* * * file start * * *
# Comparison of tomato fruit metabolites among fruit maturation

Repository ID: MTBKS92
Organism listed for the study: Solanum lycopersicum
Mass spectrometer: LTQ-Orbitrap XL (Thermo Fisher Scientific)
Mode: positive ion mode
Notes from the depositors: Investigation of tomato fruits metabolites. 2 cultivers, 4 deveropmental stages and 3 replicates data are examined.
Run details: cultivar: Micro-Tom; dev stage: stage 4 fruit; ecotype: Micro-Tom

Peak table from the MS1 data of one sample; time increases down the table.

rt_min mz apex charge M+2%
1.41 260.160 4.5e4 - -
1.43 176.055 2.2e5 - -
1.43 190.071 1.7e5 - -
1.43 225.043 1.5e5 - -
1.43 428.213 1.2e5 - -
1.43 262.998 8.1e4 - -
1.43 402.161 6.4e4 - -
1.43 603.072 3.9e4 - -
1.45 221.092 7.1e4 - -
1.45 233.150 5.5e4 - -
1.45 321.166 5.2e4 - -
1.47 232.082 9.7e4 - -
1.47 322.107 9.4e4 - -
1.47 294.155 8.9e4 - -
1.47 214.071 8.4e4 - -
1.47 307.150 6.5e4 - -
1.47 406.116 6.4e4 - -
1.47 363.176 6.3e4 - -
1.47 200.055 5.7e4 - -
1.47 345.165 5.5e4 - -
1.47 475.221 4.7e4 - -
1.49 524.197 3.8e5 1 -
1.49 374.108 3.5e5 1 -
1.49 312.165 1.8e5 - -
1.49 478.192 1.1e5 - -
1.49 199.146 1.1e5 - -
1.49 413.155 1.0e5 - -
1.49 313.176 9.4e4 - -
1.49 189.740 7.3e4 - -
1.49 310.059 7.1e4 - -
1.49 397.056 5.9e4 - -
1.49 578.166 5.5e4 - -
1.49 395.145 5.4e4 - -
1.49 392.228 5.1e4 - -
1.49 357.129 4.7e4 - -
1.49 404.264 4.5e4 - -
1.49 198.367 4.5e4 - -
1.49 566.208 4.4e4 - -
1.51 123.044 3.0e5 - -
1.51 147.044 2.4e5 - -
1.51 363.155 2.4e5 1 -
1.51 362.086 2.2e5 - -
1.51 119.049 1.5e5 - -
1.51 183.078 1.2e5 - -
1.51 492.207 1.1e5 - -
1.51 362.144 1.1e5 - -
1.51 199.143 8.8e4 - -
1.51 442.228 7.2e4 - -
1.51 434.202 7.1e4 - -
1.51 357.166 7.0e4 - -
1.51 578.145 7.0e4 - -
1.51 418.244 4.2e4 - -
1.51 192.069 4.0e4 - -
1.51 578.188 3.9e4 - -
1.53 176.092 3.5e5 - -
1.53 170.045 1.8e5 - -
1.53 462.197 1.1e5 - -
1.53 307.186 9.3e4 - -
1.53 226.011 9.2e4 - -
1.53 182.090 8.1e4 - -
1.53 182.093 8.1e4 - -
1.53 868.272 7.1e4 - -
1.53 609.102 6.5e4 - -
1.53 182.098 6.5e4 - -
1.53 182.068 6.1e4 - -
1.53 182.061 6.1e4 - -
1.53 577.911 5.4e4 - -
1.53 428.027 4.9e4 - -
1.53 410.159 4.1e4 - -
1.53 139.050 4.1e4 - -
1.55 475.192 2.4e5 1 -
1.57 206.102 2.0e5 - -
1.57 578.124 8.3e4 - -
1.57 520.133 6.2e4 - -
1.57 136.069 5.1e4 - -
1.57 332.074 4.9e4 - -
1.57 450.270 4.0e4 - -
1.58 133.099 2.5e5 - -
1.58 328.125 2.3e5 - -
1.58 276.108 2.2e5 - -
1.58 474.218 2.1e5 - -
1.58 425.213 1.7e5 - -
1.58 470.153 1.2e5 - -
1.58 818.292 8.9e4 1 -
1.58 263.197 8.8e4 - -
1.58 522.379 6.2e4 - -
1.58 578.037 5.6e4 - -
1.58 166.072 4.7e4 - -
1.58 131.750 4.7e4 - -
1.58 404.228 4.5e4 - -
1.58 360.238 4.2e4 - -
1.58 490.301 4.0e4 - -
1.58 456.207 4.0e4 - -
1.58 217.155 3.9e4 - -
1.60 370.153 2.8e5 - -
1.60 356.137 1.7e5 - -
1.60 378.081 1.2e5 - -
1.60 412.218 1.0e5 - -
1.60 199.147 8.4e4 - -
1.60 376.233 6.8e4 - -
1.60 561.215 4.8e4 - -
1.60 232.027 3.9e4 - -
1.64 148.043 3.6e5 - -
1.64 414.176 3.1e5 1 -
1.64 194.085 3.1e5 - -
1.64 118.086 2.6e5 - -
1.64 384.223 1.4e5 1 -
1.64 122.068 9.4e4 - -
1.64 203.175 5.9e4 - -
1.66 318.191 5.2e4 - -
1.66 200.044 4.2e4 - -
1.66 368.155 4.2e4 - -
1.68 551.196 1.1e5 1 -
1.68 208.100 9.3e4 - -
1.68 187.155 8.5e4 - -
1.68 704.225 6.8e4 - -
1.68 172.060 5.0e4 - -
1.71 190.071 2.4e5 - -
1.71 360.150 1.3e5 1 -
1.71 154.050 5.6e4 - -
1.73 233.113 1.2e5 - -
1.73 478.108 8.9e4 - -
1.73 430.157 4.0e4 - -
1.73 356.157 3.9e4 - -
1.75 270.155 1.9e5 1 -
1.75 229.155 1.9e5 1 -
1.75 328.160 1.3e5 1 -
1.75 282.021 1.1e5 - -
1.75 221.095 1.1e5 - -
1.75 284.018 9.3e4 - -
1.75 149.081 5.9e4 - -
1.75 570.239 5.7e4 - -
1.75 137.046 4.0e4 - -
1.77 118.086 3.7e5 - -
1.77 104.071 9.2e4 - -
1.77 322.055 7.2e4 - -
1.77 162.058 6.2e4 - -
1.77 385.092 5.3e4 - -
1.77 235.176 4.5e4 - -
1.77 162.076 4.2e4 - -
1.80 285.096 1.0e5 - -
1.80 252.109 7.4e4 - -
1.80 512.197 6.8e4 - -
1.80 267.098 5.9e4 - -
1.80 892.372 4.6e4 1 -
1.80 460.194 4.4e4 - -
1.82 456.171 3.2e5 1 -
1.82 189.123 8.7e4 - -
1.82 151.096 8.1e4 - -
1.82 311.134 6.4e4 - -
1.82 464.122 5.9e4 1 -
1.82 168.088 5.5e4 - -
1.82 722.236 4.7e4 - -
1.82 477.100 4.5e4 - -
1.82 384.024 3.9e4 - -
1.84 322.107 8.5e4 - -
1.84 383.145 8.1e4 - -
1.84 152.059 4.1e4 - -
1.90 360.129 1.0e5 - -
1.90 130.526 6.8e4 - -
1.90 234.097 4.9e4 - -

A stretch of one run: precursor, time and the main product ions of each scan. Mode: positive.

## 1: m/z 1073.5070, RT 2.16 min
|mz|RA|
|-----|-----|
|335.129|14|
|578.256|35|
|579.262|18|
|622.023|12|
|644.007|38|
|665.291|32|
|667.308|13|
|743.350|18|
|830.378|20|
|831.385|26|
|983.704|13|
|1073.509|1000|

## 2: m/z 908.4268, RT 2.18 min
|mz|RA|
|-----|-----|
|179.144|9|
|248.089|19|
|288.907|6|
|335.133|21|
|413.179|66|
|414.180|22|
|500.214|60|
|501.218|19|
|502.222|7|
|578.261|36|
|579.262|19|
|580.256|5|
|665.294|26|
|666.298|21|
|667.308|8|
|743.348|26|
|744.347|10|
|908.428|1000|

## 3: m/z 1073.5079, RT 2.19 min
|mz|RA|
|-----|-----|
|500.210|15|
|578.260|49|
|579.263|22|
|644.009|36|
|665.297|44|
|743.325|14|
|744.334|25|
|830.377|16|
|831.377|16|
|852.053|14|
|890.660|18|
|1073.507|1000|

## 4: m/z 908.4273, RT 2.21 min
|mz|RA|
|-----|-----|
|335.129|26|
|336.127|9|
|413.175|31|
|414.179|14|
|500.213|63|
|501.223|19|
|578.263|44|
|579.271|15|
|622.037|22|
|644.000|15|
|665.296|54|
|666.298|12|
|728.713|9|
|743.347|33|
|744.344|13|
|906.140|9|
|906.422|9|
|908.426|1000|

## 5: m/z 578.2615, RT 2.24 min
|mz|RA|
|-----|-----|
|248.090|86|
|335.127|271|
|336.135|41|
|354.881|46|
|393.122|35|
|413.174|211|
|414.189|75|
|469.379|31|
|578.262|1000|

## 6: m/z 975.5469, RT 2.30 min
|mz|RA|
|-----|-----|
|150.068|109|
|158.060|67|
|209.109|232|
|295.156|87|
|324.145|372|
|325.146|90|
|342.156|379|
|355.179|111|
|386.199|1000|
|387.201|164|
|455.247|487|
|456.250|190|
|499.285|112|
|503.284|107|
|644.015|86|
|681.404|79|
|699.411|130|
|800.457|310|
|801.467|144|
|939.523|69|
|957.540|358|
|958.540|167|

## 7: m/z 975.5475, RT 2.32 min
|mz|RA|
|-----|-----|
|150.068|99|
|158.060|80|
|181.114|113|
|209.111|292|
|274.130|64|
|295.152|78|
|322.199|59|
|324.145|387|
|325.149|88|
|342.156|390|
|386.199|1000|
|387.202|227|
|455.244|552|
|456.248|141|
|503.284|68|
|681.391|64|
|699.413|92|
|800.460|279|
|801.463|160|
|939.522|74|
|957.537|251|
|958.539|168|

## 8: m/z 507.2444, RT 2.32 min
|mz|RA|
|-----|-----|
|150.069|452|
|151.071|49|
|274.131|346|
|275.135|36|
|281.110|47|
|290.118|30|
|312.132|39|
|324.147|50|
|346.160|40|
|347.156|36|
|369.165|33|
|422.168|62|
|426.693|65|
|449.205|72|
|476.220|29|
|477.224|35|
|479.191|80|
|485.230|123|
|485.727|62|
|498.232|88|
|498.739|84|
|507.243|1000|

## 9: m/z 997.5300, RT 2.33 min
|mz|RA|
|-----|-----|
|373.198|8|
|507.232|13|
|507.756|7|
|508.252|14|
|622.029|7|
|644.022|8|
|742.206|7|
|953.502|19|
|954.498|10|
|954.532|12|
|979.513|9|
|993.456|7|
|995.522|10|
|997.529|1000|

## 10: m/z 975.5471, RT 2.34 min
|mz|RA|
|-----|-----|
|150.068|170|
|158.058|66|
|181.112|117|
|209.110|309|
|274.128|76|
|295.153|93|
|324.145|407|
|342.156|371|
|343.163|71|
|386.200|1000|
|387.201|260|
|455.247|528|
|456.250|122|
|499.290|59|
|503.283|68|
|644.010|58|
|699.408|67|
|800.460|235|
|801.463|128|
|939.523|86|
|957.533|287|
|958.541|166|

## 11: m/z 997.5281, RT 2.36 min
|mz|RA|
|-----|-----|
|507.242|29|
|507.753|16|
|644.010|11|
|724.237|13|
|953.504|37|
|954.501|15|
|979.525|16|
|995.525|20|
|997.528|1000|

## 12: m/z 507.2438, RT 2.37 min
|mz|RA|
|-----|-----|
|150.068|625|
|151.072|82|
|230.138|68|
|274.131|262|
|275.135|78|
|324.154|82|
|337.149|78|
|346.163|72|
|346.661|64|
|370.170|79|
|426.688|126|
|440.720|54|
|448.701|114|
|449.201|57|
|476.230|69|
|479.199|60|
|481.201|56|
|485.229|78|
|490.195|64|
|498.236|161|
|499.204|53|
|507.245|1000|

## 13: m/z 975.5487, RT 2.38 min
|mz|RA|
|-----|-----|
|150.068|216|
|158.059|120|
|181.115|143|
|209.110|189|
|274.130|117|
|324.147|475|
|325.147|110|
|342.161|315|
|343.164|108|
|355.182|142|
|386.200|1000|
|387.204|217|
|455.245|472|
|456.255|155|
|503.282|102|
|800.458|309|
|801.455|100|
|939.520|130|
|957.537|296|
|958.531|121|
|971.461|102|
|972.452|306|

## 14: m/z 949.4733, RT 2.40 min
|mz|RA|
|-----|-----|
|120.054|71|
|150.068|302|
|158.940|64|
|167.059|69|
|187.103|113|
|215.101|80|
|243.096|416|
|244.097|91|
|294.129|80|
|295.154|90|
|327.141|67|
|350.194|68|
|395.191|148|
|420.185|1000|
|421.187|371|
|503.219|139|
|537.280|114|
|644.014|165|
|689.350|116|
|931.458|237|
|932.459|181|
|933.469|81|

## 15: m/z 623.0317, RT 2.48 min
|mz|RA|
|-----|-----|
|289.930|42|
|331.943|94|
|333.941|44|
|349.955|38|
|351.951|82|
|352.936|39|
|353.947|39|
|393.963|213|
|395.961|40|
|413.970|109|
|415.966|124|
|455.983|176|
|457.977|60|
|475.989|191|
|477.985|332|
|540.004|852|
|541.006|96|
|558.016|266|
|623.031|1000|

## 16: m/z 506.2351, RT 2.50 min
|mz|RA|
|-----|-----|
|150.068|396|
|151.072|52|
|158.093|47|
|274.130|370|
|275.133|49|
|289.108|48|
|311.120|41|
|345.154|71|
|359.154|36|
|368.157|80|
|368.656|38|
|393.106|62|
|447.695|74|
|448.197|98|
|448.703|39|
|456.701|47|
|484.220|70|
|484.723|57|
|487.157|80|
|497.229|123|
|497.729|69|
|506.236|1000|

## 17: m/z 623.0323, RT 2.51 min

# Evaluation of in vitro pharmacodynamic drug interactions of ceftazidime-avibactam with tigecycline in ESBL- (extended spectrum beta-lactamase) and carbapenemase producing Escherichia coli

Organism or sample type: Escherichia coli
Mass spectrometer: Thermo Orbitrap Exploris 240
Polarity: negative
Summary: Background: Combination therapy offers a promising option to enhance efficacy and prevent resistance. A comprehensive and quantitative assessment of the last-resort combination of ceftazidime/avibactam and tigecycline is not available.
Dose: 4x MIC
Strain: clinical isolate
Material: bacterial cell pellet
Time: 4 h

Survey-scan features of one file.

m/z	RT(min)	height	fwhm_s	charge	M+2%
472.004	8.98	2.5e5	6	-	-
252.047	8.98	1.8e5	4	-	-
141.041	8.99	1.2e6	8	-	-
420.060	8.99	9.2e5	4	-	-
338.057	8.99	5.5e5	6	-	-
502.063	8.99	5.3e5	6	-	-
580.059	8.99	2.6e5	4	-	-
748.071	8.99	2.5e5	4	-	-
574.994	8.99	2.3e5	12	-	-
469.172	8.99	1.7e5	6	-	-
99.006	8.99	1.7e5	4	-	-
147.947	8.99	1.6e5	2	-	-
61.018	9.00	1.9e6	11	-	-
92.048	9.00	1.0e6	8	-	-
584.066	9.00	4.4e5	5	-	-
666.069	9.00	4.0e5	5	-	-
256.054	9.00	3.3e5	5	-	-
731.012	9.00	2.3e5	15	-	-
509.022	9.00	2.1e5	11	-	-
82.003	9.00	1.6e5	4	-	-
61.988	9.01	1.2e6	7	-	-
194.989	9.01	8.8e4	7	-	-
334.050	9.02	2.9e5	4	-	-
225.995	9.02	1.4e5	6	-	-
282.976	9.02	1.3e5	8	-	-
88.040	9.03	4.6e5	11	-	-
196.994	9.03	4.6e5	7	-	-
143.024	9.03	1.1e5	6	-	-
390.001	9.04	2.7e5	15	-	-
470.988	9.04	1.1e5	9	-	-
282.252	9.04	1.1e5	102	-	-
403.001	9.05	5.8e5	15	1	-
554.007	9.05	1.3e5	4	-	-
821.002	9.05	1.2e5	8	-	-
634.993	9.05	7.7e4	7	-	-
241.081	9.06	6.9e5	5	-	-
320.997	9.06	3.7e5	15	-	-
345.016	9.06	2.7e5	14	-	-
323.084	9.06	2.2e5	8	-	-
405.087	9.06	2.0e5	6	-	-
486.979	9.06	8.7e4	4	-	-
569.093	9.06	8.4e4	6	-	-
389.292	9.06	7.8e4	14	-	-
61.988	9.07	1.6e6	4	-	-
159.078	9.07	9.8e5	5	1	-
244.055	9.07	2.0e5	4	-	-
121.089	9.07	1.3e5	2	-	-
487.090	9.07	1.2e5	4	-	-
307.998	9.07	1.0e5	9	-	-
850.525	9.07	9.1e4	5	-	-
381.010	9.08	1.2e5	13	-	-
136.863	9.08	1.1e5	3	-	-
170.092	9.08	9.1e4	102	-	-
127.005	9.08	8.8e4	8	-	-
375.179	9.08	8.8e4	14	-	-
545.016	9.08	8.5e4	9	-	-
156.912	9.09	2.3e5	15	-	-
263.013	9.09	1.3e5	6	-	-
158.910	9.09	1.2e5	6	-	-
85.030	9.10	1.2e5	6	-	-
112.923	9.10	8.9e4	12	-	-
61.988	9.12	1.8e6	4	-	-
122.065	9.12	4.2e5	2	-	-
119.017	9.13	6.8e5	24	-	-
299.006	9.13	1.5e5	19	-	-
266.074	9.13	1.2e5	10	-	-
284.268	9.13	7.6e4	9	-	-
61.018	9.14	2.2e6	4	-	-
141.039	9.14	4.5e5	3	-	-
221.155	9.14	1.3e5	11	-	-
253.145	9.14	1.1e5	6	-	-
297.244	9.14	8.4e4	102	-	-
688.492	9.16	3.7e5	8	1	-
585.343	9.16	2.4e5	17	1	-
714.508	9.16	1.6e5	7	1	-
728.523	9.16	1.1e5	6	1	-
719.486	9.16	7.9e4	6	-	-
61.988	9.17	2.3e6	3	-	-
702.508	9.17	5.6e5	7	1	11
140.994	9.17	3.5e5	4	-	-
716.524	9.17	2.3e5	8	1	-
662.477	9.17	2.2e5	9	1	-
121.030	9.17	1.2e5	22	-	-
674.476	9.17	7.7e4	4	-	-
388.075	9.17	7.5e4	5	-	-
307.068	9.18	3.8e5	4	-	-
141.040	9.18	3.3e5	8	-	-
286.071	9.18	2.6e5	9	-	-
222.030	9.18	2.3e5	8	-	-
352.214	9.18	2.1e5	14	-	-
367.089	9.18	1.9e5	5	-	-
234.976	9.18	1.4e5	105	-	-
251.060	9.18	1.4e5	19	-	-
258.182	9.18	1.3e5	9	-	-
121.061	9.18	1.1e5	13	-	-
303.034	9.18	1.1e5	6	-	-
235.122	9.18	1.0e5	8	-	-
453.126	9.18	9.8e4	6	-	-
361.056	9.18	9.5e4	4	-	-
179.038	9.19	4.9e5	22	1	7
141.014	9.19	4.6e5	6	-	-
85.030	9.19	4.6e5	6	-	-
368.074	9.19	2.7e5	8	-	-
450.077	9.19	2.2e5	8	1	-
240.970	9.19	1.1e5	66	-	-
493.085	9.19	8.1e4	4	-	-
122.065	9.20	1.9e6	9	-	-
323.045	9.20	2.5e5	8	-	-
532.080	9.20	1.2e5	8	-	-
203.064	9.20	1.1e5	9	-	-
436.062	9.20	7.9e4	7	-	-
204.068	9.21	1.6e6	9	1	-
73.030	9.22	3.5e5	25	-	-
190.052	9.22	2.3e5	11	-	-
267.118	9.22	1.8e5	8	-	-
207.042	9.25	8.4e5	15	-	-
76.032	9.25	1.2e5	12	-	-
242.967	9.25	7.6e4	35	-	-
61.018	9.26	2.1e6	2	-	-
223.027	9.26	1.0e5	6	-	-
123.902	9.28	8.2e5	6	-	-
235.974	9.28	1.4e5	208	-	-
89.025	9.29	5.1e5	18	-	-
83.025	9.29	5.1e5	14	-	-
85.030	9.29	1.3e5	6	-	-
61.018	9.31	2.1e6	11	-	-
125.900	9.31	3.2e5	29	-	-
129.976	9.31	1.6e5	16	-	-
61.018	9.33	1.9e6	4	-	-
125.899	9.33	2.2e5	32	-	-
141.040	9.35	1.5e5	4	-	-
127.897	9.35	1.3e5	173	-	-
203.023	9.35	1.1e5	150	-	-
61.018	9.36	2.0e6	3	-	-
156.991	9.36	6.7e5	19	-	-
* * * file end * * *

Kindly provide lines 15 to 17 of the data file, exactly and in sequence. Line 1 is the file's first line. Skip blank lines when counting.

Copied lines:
1.43 262.998 8.1e4 - -
1.43 402.161 6.4e4 - -
1.43 603.072 3.9e4 - -